Fundamentalists often assume, and would have others believe, that the flood narrative is a straightforward account of divine violence. But such a wooden interpretation does theological violence to the character of God. So, instead of approaching this story with either the pseudoscientific or "plain meaning" hermeneutics of Fundamentalists, a trained Christian student of biblical interpretation will instead seek to get inside the story and understand it from the perspective of its original hearers. And secondly, Christian interpreters will interpret the story in the light of Christ's Advent, Passion, and Mission of New Creation. Christian interpreters ask "What does the life, ministry, death, and resurrection of Christ have to say about this?" Therefore, the Christian hermeneutic necessary for understanding this story is one of historical, cultural insight combined with a Christian perspective of the whole biblical narrative.
Tuesday was my 31st birthday. In the days leading up to it, and on the day itself, I didn't really get the chance to reflect much. But now that a few days have passed, and I've sown up several loose ends, I'm looking back with renewed vision, and deep gratitude. Not only have I lived to see another year, I am also incredibly blessed with a wonderful family and greater clarity as to my calling in life than I've ever had. When I look back on who I was at 16, before I became a Jesus-disciple and entered this adventure called discipleship, I can't help but stand amazed at who God has made me, and continues to pour out grace on my life. I was a rage-filled, violent teenager on a self-destructive path. But the love of God transformed me, and every day I get to tell my story and witness God at work in the lives of others. I am a richly blessed man!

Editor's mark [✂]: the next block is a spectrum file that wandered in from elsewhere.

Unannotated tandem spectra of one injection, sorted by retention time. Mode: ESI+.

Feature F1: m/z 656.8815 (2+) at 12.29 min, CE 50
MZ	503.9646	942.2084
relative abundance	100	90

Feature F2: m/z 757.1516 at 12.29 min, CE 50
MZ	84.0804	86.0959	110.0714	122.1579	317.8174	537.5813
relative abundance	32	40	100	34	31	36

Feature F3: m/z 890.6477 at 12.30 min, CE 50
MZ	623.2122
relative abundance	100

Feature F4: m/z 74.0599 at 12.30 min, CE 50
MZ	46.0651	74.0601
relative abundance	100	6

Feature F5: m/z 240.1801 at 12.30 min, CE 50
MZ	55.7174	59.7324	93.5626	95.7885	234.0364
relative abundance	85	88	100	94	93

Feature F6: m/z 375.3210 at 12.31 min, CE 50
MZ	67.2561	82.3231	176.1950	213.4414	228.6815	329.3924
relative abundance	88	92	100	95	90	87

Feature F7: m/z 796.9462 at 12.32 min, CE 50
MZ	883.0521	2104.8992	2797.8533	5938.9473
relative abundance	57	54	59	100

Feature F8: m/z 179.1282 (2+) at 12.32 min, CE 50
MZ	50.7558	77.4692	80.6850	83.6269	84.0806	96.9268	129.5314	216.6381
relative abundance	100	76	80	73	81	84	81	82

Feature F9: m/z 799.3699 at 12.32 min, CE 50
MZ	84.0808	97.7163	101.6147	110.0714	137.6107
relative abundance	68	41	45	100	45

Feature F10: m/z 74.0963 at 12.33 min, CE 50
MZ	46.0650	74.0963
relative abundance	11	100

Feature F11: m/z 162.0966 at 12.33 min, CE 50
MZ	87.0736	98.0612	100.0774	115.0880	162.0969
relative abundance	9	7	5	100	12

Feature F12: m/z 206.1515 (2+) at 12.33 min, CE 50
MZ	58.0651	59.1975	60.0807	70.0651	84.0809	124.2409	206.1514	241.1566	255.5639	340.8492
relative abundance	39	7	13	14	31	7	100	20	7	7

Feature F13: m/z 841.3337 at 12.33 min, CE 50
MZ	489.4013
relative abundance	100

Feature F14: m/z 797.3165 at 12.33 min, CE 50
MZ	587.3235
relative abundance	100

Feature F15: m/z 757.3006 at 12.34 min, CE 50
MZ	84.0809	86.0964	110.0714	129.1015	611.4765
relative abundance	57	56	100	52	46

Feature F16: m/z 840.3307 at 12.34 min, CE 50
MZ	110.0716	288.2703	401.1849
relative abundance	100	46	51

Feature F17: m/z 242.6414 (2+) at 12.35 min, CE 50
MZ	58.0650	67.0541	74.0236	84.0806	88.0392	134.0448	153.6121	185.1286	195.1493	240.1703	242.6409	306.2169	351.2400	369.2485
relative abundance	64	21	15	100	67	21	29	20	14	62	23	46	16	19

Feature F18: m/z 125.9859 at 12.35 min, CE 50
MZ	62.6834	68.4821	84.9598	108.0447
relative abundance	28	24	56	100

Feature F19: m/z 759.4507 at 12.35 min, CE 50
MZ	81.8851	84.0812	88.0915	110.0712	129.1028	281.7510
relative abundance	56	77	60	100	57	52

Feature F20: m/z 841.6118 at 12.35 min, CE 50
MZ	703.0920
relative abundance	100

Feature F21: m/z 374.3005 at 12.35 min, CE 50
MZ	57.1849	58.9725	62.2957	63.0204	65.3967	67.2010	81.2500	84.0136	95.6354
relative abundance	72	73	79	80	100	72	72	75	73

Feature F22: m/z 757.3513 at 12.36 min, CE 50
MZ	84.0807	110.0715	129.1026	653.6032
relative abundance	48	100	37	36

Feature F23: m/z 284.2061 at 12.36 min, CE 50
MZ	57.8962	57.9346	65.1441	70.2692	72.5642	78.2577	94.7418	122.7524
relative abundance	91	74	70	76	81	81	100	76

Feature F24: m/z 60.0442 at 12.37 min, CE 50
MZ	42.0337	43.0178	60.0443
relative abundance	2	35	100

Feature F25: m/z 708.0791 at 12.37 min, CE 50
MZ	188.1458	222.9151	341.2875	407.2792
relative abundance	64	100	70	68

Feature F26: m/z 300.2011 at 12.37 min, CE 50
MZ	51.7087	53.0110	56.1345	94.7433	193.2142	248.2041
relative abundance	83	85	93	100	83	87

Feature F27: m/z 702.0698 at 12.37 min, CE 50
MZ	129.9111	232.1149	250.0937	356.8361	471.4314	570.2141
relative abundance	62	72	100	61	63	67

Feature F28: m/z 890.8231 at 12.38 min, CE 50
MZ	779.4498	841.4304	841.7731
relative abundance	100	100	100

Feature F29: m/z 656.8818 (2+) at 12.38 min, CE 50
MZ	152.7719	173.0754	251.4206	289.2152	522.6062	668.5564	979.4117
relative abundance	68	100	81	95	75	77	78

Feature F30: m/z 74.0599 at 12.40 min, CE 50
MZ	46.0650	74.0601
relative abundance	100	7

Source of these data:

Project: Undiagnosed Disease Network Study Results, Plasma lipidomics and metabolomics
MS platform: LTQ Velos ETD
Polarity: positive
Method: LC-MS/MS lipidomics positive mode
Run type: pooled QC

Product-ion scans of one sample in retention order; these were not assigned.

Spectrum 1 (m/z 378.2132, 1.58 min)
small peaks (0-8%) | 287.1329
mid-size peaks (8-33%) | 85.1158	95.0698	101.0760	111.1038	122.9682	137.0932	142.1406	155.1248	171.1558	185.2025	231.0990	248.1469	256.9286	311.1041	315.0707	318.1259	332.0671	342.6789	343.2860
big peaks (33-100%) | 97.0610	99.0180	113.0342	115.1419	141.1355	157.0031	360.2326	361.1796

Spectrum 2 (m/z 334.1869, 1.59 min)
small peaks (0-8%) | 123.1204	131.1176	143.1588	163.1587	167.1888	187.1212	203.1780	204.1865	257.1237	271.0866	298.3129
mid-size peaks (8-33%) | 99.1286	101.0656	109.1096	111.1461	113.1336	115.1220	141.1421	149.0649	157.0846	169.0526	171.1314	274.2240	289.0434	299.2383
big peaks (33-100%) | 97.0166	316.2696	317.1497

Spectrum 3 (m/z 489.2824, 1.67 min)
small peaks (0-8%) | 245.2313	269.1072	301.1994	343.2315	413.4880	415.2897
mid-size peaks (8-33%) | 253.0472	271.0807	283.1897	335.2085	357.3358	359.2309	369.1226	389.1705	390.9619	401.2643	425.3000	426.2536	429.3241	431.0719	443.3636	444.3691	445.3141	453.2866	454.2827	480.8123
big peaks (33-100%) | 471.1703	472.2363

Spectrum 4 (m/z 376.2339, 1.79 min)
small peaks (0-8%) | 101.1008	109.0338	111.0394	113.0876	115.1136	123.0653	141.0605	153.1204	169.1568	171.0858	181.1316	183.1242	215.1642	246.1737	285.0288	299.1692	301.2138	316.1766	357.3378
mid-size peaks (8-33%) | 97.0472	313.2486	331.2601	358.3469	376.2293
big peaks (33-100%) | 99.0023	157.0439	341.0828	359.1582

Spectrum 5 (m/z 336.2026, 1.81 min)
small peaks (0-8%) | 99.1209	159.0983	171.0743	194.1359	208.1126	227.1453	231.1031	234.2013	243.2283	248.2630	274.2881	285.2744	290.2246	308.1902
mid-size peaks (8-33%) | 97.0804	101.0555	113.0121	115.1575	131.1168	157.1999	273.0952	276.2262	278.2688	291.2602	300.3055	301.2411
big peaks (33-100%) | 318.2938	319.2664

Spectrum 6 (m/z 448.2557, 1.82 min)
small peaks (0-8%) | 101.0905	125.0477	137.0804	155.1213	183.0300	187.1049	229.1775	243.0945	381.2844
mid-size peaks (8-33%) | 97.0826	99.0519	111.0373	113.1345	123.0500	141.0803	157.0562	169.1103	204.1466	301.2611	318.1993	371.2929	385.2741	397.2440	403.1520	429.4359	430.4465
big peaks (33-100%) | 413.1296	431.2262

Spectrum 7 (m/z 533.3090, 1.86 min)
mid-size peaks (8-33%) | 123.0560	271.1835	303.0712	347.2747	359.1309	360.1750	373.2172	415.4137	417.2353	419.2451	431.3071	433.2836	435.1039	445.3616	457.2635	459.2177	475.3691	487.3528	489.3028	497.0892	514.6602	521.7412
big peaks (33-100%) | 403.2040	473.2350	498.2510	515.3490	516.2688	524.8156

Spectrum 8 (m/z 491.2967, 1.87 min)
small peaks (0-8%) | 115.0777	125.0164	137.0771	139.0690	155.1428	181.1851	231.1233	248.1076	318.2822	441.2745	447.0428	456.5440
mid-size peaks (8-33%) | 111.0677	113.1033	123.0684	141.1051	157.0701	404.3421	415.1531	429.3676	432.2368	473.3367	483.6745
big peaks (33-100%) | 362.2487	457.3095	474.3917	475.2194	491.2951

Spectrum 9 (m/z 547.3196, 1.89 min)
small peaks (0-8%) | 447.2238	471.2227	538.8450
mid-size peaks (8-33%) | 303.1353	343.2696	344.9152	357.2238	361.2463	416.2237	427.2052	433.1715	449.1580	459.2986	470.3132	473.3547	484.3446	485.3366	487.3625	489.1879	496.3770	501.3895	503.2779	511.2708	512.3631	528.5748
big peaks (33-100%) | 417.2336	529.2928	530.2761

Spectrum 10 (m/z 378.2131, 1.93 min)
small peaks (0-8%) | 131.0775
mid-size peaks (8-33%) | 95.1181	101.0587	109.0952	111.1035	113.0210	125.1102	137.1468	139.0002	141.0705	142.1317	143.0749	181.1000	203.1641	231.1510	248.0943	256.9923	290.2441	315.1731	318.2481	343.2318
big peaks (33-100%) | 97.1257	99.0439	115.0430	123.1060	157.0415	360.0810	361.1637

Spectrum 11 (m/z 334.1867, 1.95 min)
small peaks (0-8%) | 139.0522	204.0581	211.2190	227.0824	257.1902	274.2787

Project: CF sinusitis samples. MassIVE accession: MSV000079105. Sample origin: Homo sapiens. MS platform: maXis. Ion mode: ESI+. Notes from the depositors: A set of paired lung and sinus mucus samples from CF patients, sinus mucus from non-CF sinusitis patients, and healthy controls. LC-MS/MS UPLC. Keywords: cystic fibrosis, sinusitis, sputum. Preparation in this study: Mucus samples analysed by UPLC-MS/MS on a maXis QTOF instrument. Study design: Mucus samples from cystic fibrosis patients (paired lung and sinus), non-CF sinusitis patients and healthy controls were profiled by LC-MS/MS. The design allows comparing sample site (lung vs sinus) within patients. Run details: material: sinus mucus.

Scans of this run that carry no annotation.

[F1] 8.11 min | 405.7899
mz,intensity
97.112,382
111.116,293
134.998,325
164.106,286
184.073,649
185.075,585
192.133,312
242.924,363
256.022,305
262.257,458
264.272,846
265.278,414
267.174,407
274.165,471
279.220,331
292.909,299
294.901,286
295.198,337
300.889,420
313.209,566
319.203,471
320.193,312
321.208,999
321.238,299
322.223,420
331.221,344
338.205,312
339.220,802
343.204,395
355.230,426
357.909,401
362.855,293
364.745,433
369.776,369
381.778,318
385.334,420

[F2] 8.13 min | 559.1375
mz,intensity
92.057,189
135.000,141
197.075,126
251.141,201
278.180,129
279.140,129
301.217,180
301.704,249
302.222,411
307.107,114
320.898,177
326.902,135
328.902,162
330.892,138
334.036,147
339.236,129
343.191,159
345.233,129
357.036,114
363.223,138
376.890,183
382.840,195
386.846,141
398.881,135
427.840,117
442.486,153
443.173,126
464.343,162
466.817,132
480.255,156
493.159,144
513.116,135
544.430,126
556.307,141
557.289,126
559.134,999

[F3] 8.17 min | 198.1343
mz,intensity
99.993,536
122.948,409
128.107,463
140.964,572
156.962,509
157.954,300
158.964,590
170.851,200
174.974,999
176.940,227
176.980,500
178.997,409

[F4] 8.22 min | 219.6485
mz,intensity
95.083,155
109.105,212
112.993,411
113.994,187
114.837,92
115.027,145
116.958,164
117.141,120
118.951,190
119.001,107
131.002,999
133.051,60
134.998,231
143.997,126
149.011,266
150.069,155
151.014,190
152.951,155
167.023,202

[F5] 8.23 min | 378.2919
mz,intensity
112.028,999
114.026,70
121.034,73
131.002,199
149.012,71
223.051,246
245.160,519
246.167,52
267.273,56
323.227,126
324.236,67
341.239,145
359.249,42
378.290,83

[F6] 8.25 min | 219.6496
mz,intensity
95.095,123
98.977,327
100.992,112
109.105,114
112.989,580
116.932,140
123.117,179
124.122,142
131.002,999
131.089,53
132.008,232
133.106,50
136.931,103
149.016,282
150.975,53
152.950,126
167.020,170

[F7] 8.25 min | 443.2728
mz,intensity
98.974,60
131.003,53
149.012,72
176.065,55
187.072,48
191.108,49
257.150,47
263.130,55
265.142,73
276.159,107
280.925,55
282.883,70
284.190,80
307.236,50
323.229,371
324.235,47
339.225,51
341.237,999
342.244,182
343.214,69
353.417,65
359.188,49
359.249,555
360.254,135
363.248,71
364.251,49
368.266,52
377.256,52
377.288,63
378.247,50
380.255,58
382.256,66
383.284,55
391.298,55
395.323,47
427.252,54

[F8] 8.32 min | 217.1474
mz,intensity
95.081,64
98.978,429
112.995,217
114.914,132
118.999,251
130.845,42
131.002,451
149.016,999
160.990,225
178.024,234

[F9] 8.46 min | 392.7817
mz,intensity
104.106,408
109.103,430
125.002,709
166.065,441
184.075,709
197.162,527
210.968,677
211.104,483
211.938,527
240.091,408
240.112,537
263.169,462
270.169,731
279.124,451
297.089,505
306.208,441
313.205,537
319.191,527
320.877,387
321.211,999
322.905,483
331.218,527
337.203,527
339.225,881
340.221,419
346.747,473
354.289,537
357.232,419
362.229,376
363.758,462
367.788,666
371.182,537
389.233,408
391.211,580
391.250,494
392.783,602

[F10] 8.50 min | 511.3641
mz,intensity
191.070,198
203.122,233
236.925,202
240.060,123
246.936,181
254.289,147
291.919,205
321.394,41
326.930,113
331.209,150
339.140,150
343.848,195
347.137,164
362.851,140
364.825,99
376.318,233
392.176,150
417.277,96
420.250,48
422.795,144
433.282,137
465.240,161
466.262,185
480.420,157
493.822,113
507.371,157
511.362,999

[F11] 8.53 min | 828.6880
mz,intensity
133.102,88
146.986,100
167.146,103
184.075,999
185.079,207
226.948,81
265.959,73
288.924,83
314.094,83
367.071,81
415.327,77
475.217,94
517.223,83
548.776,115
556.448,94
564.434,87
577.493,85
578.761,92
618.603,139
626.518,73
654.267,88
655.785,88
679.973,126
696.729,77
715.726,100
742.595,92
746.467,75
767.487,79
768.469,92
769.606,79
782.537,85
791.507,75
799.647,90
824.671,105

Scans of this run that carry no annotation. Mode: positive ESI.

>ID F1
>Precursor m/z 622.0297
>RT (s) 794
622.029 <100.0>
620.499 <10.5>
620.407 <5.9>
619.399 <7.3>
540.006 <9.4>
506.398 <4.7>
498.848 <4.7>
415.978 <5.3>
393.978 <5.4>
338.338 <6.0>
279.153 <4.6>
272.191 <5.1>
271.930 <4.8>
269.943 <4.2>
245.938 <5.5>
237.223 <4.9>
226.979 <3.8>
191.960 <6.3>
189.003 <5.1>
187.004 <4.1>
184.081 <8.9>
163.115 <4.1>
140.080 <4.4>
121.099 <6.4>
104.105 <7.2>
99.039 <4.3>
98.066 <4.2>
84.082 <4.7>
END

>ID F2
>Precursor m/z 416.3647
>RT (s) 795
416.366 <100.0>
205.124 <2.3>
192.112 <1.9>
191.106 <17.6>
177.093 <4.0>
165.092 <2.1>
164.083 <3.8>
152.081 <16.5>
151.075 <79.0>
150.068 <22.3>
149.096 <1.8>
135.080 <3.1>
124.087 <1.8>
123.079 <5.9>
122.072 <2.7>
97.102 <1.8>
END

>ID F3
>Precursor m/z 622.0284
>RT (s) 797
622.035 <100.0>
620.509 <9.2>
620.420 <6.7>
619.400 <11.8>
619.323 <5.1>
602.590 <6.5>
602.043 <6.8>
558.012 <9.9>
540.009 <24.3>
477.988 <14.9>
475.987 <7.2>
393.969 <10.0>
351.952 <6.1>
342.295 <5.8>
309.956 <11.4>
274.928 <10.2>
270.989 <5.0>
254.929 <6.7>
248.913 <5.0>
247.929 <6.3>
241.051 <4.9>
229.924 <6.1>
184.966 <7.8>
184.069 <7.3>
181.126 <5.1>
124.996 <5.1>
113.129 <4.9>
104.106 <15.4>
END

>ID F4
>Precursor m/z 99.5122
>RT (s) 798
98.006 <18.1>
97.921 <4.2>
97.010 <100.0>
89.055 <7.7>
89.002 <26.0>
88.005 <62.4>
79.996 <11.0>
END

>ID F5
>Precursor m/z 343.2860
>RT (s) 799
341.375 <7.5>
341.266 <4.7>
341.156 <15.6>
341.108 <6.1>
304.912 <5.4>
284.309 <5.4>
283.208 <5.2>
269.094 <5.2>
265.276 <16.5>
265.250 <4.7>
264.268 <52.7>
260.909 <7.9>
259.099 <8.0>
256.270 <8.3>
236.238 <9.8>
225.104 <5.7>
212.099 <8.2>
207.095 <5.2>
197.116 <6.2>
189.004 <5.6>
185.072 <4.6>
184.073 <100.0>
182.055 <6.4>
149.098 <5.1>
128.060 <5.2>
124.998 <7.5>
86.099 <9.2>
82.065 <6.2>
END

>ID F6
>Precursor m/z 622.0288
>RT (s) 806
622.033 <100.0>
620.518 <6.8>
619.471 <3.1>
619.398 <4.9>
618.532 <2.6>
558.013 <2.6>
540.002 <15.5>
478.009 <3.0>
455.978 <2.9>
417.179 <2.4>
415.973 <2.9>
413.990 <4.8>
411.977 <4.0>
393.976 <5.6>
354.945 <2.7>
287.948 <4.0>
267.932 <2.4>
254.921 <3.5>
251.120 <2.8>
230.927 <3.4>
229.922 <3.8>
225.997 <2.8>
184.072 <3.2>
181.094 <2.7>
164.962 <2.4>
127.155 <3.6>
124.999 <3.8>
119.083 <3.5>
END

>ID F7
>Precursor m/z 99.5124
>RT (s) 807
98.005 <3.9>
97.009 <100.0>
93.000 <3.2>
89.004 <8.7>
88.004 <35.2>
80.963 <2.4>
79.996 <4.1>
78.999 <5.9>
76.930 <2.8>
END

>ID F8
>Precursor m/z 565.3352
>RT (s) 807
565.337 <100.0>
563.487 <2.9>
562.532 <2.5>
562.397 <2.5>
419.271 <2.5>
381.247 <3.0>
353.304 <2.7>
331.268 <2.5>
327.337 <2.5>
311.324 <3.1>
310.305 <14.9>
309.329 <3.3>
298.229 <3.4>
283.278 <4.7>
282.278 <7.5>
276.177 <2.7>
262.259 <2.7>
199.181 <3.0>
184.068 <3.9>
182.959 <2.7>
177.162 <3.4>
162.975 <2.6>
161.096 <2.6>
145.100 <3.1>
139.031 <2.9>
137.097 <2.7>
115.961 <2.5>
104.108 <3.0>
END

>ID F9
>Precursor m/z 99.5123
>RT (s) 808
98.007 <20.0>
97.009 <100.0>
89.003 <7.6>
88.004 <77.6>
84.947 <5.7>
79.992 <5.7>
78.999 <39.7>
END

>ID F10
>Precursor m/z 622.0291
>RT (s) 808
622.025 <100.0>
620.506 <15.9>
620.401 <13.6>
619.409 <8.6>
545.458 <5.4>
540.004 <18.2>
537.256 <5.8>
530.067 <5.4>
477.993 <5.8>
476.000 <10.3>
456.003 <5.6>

James Cone is a prophetic voice to US American Christians, and particularly to black and white church communities. Cone understands his social location as both a constraint on his viewpoint, and as an invaluable opportunity for unique insight. His insight draws upon his identity as both a Christian theologian and a black US American man.
In his lecture: "Strange Fruit: The Cross and the Lynching Tree", Cone utilizes the terrifying and soul-scaring reality of lynching in the US as a powerful symbol of the extreme, unjust victimization that characterized the cross—as well as a powerful symbol of the limitless hope and liberation that the cross provides for those who see God's suffering solidarity with humanity in it. Cone reminds us that we cannot ignore the reality of lynching and yet glamorize the cross; they are both symbols of gruesome violence wrought at the hands of evil empires. He also reminds us through both these symbols, millions of people around the globe have glimpsed the eschatological hope that characterizes the Christian faith, and have been compelled to seek justice in this world for the marginalized, the oppressed, and the stigmatized.
Theological Graffiti is a blog written by T. C. Moore @tc_moore ...a Jesus-disciple, husband, father, urban minister, sometimes designer, writer, preacher, and theology geek. For more about me, visit my Personal Website or my Online Profile. Otherwise, enjoy the graffiti.